Although Émile Gallé (1846-1904) is best known for his art nouveau glass, which he produced in the province of Lorraine in his native France, he was also a significant contributor to furniture design of the late 19th century. Throughout his youth Gallé was amazed by flowers and plants and used his natural talents as an artist to draw and study the flora. Gallé inherited his father’s faience factory, where he began designing new patterns based off of his drawings. Faience pottery refers to a style of earthenware vessels which are highly decorated with floral designs and were very was popular throughout Western Europe at the time. Upon inheriting the factory, Gallé also began producing highly embellished art nouveau furniture. Although Gallé was not a furniture maker, he designed original floral marquetry patterns and applied them to furniture as the final step in furniture production.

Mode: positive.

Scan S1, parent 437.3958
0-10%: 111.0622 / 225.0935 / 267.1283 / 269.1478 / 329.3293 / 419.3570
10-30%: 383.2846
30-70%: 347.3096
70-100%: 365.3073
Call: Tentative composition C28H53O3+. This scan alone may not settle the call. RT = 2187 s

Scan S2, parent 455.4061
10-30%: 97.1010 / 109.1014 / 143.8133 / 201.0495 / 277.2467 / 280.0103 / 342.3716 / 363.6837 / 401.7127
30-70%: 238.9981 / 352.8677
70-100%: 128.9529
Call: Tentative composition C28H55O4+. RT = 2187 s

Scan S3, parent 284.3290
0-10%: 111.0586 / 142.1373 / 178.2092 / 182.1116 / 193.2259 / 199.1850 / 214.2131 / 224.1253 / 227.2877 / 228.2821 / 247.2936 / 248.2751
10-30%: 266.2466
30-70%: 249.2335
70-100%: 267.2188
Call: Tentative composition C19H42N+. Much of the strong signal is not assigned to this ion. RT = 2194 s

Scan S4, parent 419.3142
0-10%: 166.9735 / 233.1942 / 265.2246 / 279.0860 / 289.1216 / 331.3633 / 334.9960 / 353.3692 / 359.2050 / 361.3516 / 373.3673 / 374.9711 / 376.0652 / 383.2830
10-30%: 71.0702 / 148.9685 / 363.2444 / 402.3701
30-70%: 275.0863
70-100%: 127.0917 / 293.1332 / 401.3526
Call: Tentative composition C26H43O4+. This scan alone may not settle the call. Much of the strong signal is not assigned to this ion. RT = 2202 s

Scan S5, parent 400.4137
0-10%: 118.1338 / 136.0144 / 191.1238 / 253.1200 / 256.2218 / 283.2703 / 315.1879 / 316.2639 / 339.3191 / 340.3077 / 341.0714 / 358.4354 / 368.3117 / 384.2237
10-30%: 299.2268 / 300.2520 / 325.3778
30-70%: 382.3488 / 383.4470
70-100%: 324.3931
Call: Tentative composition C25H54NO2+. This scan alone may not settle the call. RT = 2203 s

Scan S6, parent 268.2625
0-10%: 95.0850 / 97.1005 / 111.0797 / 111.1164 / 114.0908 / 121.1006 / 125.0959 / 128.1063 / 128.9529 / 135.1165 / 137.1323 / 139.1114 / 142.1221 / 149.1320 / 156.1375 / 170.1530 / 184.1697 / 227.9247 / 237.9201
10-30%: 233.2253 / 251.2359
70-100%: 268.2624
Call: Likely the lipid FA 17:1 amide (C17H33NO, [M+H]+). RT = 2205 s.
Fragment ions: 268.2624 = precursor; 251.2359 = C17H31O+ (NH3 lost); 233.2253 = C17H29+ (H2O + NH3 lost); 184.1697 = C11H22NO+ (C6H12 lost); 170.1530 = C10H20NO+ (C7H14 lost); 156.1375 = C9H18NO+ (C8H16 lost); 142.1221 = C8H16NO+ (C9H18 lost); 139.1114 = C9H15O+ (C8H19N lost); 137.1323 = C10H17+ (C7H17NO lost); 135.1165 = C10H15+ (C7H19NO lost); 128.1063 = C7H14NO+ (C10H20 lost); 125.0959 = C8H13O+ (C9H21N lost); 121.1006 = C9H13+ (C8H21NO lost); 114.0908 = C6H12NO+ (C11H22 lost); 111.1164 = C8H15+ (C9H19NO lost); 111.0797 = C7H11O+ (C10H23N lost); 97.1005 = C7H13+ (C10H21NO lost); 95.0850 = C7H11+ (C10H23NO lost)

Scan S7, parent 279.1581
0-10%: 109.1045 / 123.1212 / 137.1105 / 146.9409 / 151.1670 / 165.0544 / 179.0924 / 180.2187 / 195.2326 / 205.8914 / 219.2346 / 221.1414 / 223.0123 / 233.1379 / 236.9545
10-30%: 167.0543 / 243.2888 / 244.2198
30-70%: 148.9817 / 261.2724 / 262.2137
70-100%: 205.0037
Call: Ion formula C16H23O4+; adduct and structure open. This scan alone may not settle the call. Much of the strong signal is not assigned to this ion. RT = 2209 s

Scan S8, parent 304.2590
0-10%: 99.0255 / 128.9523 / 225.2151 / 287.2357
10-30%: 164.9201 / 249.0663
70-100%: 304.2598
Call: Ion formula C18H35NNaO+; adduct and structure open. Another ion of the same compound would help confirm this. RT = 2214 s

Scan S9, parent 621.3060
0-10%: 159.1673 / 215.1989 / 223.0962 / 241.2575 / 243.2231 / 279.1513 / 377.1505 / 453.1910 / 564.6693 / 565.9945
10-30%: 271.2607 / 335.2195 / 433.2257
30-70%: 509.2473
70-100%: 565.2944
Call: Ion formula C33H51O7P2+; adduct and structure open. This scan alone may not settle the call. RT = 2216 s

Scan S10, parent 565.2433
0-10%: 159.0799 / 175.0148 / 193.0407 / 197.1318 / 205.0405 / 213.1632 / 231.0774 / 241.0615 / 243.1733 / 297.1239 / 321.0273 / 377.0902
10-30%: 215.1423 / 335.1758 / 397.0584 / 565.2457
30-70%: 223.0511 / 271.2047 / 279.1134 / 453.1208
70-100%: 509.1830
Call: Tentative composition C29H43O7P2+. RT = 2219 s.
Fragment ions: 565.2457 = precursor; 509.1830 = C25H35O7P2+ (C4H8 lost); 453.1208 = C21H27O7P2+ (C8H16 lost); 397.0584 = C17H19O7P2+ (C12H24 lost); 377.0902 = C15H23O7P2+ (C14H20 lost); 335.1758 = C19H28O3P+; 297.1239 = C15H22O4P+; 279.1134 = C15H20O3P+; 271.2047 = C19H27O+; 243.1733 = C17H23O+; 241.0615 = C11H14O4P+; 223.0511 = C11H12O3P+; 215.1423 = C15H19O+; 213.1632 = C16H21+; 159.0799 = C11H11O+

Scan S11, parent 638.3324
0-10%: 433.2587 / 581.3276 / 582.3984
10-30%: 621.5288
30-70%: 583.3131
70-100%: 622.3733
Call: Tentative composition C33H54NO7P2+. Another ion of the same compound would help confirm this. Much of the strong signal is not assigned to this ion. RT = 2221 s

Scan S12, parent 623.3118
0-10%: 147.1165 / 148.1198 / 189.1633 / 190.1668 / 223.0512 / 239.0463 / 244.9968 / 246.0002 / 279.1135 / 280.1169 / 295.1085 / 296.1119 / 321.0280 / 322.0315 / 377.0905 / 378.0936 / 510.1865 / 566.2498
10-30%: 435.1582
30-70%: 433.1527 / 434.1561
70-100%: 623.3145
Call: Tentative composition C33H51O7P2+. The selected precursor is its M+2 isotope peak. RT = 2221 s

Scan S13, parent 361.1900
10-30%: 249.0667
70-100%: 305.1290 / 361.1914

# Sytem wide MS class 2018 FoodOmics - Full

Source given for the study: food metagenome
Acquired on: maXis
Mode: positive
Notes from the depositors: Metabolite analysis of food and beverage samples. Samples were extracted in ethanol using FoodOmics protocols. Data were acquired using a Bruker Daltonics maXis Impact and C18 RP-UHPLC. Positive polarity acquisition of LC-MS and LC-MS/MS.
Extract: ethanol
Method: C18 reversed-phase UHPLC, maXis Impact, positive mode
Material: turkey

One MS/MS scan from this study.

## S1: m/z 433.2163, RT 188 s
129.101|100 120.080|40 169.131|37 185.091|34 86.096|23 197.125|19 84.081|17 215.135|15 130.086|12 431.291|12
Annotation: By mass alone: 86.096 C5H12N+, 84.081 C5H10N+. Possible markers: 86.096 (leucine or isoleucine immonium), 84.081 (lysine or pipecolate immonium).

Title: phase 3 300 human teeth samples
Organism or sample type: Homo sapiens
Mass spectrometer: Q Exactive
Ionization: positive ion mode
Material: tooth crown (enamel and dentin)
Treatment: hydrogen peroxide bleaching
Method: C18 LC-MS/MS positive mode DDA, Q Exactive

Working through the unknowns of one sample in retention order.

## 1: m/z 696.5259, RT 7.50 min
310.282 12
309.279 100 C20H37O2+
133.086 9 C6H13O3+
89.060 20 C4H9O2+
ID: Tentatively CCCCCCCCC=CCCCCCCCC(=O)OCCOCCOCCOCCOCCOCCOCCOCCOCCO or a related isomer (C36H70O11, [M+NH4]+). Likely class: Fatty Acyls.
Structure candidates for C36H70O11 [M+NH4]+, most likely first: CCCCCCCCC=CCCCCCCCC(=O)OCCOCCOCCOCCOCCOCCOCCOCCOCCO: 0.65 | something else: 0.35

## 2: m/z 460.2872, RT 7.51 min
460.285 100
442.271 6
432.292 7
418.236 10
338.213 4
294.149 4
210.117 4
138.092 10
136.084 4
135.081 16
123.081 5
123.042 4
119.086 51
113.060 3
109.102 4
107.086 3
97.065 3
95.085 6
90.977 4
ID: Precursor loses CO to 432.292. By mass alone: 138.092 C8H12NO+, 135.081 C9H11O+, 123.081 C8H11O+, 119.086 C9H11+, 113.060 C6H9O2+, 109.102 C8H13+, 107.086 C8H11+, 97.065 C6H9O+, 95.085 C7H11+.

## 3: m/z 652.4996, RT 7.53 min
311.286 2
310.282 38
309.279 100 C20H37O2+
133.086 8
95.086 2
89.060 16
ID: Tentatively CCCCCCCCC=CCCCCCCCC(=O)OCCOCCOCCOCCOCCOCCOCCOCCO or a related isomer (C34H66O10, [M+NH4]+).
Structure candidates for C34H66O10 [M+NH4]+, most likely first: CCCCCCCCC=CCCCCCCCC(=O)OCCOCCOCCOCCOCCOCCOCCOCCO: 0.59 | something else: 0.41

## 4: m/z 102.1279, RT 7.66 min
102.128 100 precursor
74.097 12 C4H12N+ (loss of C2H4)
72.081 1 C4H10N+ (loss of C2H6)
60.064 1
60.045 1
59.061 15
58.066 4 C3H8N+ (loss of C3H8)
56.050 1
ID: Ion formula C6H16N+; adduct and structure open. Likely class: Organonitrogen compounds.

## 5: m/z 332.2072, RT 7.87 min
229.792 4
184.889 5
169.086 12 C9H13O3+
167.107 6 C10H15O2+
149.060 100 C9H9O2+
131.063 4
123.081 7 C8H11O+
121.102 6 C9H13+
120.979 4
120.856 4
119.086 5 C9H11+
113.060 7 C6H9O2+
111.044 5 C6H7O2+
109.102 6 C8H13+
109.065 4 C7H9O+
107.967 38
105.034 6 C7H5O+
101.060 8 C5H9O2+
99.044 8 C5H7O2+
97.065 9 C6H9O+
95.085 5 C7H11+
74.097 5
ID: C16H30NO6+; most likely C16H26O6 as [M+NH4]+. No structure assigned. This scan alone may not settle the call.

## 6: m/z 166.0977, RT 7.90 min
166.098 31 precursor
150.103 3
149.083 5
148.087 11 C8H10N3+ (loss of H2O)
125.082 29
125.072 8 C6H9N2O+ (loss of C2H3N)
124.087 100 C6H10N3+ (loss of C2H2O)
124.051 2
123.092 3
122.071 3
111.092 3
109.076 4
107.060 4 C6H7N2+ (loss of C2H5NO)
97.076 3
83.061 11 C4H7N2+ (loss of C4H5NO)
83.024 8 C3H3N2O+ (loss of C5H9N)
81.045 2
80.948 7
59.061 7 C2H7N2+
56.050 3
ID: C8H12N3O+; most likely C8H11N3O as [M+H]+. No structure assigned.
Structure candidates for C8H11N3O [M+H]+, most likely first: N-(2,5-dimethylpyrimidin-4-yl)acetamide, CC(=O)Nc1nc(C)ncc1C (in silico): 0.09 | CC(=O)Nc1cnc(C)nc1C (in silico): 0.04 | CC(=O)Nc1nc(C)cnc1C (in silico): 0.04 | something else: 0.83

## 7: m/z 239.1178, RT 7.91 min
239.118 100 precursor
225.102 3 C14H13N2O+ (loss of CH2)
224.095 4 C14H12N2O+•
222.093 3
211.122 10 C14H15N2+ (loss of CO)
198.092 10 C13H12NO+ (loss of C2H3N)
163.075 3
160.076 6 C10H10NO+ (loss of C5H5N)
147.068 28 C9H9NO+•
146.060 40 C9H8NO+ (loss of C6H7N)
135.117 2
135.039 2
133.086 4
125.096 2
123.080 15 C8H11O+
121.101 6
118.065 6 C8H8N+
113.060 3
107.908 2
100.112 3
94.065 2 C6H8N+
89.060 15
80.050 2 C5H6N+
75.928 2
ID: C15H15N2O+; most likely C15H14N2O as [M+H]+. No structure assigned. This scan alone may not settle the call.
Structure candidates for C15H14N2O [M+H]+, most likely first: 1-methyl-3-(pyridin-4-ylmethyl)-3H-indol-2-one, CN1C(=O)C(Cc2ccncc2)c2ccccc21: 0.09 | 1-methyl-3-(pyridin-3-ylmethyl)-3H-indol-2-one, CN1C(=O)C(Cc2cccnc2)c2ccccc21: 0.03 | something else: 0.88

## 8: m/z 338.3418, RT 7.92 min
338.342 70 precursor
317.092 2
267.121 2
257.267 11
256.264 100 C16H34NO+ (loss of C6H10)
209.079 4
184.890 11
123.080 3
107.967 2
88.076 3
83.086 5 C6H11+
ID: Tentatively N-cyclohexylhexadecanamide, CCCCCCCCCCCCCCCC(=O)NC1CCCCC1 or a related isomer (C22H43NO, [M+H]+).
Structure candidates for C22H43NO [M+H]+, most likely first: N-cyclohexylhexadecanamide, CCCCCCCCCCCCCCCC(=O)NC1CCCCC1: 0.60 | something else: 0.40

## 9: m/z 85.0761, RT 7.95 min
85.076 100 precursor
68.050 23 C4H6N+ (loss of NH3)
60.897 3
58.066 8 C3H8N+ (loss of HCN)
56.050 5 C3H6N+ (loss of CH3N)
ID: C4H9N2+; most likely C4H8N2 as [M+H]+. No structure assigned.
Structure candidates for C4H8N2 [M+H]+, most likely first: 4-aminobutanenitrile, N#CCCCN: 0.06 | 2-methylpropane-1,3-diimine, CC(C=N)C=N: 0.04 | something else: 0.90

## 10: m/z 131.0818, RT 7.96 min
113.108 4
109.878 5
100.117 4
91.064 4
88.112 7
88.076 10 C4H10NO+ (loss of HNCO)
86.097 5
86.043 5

Marquentry is the art of applying thin pieces of differently colored wood (referred to as veneer) in a decorative pattern to the flat surfaces of wooden furniture. Gallé hired artisans to help carve pieces of veneer so they would fit together like a jigsaw puzzle, creating intricate designs that embellished furniture and helped further develop the art nouveau style for which Gallé’s furniture is famous. Émile Gallé glassworks and faience are popular items at auction and typically realize several thousand Euros. Gallé furniture appears at auction less often but fetches much, much more than his other works. The walnut table pictured above realized $20,000 at Sotheby’s, New York on 17 March 2010.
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